Fractures Among Young Climate Conservatives<p>While young conservatives have united around the urgency of climate change, they remain divided over how to bring their concerns to the ballot box. Some embrace right-wing <a href="https://www.washingtonpost.com/politics/biden-attacks-republican-convention/2020/08/24/434e5b46-e66d-11ea-970a-64c73a1c2392_story.html" target="_blank">attacks</a> painting Biden as a "tool of the left" and find his climate agenda "radical." Others can't find a way to justify voting for Trump, even if it means breaking with their party.</p><p>Patrick Mann from Orange County, California, voted for Trump in 2016. But today, he's leading Aggies for Joe at Texas A&M University and is co-founder of Texas Students for Biden. </p><p>Mann grew up watching wildfires ravage his home state, nearly forcing his family to evacuate in 2017. The GOP is failing to "meet the moment" for climate action, Mann said. He's hoping Biden will deliver on a promise to "<a href="https://www.desmoinesregister.com/story/opinion/columnists/caucus/2020/01/06/joe-biden-democrat-president-iowa-caucus-restore-soul-our-nation/2806422001/" target="_blank">restore the soul of our nation</a>." </p><p>Taylor Walker from Pensacola, Florida, is also determined to make her voice heard on climate, including by casting her first-ever vote for president—but not for Biden.</p>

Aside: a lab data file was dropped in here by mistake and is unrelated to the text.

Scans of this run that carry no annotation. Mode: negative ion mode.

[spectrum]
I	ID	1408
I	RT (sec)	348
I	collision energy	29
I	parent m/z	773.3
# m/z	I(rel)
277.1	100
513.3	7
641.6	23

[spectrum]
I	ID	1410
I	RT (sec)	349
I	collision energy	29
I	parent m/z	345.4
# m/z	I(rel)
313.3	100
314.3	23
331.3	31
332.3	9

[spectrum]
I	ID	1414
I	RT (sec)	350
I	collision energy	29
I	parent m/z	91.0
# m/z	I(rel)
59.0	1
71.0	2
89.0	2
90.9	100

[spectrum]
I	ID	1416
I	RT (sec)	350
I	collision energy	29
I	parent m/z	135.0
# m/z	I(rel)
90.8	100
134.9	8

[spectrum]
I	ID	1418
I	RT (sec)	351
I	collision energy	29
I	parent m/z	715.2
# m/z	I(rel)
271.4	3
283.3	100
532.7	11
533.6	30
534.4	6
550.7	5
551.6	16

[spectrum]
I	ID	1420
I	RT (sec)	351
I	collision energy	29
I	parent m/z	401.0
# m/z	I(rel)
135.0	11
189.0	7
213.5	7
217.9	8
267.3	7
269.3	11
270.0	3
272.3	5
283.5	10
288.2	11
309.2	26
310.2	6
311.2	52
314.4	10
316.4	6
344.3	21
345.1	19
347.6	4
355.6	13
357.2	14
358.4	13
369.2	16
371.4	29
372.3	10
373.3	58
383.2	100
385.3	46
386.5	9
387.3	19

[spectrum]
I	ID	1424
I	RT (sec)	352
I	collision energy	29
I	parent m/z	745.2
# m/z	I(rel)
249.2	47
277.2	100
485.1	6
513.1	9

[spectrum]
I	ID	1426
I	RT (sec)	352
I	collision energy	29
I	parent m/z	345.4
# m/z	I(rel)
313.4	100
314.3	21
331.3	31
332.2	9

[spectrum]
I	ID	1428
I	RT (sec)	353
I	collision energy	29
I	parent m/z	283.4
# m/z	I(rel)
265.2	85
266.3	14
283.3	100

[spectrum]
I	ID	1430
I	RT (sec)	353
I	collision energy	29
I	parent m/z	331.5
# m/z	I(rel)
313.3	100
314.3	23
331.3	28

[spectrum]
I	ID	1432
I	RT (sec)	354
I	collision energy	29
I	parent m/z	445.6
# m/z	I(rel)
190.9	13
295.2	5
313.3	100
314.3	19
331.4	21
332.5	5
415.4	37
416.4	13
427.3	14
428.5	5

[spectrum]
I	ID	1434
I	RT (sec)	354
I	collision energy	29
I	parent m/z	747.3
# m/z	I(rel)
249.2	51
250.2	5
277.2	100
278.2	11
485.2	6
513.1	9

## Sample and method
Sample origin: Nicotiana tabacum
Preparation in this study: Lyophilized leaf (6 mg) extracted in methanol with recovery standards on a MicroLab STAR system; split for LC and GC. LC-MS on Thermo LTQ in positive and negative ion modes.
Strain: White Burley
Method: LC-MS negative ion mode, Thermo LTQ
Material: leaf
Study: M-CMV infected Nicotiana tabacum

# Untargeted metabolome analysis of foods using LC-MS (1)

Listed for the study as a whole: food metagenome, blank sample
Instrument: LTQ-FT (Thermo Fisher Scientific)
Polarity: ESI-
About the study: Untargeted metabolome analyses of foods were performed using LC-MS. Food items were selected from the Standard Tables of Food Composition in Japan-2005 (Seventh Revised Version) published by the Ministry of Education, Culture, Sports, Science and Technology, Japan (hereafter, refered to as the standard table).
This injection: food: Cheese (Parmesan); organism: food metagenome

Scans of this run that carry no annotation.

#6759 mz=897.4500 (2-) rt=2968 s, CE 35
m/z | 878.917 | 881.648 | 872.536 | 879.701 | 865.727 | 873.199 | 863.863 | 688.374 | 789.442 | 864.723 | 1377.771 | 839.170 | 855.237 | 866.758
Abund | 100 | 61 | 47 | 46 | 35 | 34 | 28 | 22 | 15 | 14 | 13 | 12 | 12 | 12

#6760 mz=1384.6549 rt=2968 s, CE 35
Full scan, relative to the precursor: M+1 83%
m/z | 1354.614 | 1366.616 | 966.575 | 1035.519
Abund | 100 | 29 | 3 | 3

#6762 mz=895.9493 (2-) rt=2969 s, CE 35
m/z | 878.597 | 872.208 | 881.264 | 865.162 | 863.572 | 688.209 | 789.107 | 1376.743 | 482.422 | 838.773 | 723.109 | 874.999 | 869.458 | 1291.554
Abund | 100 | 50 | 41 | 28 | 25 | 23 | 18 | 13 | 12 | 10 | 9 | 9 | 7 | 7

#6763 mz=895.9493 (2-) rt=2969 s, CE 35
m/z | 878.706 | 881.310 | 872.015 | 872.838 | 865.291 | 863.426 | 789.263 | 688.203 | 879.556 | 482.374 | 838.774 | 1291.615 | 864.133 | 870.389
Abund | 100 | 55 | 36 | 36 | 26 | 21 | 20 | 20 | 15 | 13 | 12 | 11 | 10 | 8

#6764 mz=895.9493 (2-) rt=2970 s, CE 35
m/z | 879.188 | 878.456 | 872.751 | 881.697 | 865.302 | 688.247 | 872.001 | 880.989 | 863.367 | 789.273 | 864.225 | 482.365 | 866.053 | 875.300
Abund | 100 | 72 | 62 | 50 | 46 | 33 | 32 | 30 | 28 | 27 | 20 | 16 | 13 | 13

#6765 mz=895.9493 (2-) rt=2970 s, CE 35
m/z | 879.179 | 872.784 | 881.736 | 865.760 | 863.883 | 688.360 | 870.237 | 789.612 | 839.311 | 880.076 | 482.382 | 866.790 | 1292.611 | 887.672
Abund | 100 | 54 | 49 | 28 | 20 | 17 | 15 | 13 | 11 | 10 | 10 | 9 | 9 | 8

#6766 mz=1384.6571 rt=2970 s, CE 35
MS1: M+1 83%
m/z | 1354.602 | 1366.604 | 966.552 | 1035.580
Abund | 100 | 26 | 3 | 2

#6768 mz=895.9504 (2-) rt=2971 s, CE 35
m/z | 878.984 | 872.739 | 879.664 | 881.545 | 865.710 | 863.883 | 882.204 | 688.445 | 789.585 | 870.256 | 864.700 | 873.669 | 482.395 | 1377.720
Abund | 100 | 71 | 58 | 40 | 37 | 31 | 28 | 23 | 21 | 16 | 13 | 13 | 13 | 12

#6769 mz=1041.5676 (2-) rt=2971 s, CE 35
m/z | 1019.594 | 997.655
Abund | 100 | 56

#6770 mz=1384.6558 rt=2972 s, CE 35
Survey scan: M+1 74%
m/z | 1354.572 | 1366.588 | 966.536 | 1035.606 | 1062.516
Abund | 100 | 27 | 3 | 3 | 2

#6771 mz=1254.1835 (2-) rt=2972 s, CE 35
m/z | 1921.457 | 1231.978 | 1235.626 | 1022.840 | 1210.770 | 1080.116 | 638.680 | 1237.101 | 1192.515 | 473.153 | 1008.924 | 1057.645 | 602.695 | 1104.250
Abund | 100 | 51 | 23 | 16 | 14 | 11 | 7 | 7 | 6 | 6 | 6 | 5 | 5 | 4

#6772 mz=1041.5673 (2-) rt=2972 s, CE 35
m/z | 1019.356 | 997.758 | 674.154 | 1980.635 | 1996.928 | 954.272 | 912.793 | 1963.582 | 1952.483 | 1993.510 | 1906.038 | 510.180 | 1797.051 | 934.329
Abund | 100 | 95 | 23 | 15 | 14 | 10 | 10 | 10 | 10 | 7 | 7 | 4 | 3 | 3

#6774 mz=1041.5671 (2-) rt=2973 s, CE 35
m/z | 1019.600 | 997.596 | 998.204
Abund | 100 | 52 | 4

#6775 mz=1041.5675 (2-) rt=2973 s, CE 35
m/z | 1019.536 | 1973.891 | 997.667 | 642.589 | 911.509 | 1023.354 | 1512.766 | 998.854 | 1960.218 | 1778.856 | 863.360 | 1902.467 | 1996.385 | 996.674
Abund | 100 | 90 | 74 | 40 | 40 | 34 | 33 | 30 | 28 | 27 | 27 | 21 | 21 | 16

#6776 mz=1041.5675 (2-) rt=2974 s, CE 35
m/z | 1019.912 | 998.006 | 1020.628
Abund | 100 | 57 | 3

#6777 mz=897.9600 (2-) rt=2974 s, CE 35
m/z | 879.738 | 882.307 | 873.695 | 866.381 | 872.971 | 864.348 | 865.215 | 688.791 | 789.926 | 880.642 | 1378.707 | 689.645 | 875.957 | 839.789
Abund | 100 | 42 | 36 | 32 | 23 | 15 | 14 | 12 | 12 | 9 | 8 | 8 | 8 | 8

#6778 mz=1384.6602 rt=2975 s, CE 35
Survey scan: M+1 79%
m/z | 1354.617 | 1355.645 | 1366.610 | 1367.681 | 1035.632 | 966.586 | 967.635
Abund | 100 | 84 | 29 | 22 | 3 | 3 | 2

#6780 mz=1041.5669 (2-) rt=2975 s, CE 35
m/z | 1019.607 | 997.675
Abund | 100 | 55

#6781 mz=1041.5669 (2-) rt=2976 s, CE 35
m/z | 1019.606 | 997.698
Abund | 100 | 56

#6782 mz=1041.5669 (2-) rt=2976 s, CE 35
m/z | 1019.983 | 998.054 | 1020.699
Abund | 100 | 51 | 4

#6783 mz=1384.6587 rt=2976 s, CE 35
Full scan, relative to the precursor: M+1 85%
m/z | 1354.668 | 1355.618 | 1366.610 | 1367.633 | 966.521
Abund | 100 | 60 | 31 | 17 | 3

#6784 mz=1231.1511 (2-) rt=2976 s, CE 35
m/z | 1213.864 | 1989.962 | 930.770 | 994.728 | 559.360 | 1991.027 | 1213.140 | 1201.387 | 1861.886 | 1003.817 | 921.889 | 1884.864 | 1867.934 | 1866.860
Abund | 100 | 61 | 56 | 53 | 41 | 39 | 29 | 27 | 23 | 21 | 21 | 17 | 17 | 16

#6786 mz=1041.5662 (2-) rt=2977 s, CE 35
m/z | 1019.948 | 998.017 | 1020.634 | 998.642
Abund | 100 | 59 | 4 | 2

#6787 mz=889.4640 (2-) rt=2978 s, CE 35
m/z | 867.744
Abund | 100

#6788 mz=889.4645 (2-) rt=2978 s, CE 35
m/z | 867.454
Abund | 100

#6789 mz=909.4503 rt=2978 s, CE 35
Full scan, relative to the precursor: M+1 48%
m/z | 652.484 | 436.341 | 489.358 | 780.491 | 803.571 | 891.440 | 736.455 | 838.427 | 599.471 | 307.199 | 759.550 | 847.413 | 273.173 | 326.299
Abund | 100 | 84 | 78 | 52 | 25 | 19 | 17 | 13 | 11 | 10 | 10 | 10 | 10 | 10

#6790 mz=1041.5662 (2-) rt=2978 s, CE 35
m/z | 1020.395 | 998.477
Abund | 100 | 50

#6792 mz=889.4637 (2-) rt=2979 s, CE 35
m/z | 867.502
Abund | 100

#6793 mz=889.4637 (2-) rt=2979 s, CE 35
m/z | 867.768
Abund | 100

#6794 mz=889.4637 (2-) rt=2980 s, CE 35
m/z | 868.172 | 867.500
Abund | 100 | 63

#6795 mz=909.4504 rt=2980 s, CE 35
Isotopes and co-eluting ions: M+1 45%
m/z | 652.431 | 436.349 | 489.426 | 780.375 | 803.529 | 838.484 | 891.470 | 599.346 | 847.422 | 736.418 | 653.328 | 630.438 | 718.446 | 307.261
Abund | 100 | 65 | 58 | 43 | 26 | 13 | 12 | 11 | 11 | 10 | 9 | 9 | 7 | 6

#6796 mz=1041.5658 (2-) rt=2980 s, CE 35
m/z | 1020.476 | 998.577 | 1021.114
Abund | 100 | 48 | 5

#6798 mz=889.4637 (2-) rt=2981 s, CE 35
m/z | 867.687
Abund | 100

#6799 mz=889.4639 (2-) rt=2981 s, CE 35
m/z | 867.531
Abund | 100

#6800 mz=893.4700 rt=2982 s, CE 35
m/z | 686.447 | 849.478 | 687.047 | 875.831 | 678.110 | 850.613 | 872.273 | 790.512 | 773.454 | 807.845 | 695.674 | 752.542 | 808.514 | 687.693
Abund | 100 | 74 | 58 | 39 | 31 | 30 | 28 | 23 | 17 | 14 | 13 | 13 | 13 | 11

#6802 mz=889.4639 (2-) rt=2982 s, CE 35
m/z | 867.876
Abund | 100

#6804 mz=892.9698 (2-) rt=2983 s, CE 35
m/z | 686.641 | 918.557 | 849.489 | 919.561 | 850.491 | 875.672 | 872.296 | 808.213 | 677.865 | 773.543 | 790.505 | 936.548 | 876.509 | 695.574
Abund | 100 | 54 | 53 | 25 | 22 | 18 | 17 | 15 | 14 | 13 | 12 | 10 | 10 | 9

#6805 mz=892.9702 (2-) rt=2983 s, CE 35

A False Equivalency<p>Young climate conservatives may fear climate denial and delayed climate action, but more than that, they fear the growing political momentum around the Green New Deal, the massive spending it entails and <a href="https://joebiden.com/climate-plan/" target="_blank">Biden's citing of it</a> as a "crucial framing for meeting the climate challenges we face."</p><p>Many don't want to split with their party to support a Democrat whose <a href="https://www.npr.org/2019/09/03/757220130/joe-biden-on-bipartisanship-gun-control-and-regrets-over-inaction-after-a-traged" target="_blank">allegedly bipartisan intentions</a> they doubt. If stymieing what they consider a radical green agenda means re-electing a climate change denying president, so be it. </p><p>"I'm scared of climate change, but I'm also scared of the Green New Deal and what it means for America," said Ben Mutolo, a republicEN spokesperson and junior at SUNY College of Environmental Science and Forestry. </p><p>Mutolo felt encouraged by former Ohio Governor John Kasich's <a href="https://www.rollcall.com/2020/08/17/kasich-speech-to-democratic-convention-follows-years-of-building-conservative-credentials/" target="_blank" rel="noopener noreferrer">appearance</a> at the Democratic National Convention, but he still struggles to see himself voting for Biden. Though the candidate paints himself as a <a href="https://www.latimes.com/politics/story/2020-08-12/harris-biden-different-generation-similar-political-instinct" target="_blank" rel="noopener noreferrer">centrist,</a> Mutolo believes he's "cozying up to the ultra-progressive left." </p><p>Mutolo, who wants to see market-based climate solutions like a carbon tax, feels torn between a candidate whose climate plan relies on taking an "<a href="https://joebiden.com/environmental-justice-plan/#" target="_blank" rel="noopener noreferrer">All-of-Government approach</a>," and one with no efforts to reign in global warming at all. <span></span></p><p>Leiserowitz said he appreciated how a conservative might feel Biden's climate plan "doesn't jive with their limited government, free-market approach."</p><p>But he sees a strong distinction between voting for a presidential candidate with a <a href="https://www.nytimes.com/2020/07/14/us/politics/biden-climate-plan.html" target="_blank">$2 trillion climate plan</a> that includes large renewable energy investments, which have <a href="https://climatecommunication.yale.edu/publications/politics-global-warming-april-2020/" target="_blank" rel="noopener noreferrer">bipartisan support</a>, and a candidate trying "to take the country in the opposite direction, towards more fossil fuels."</p>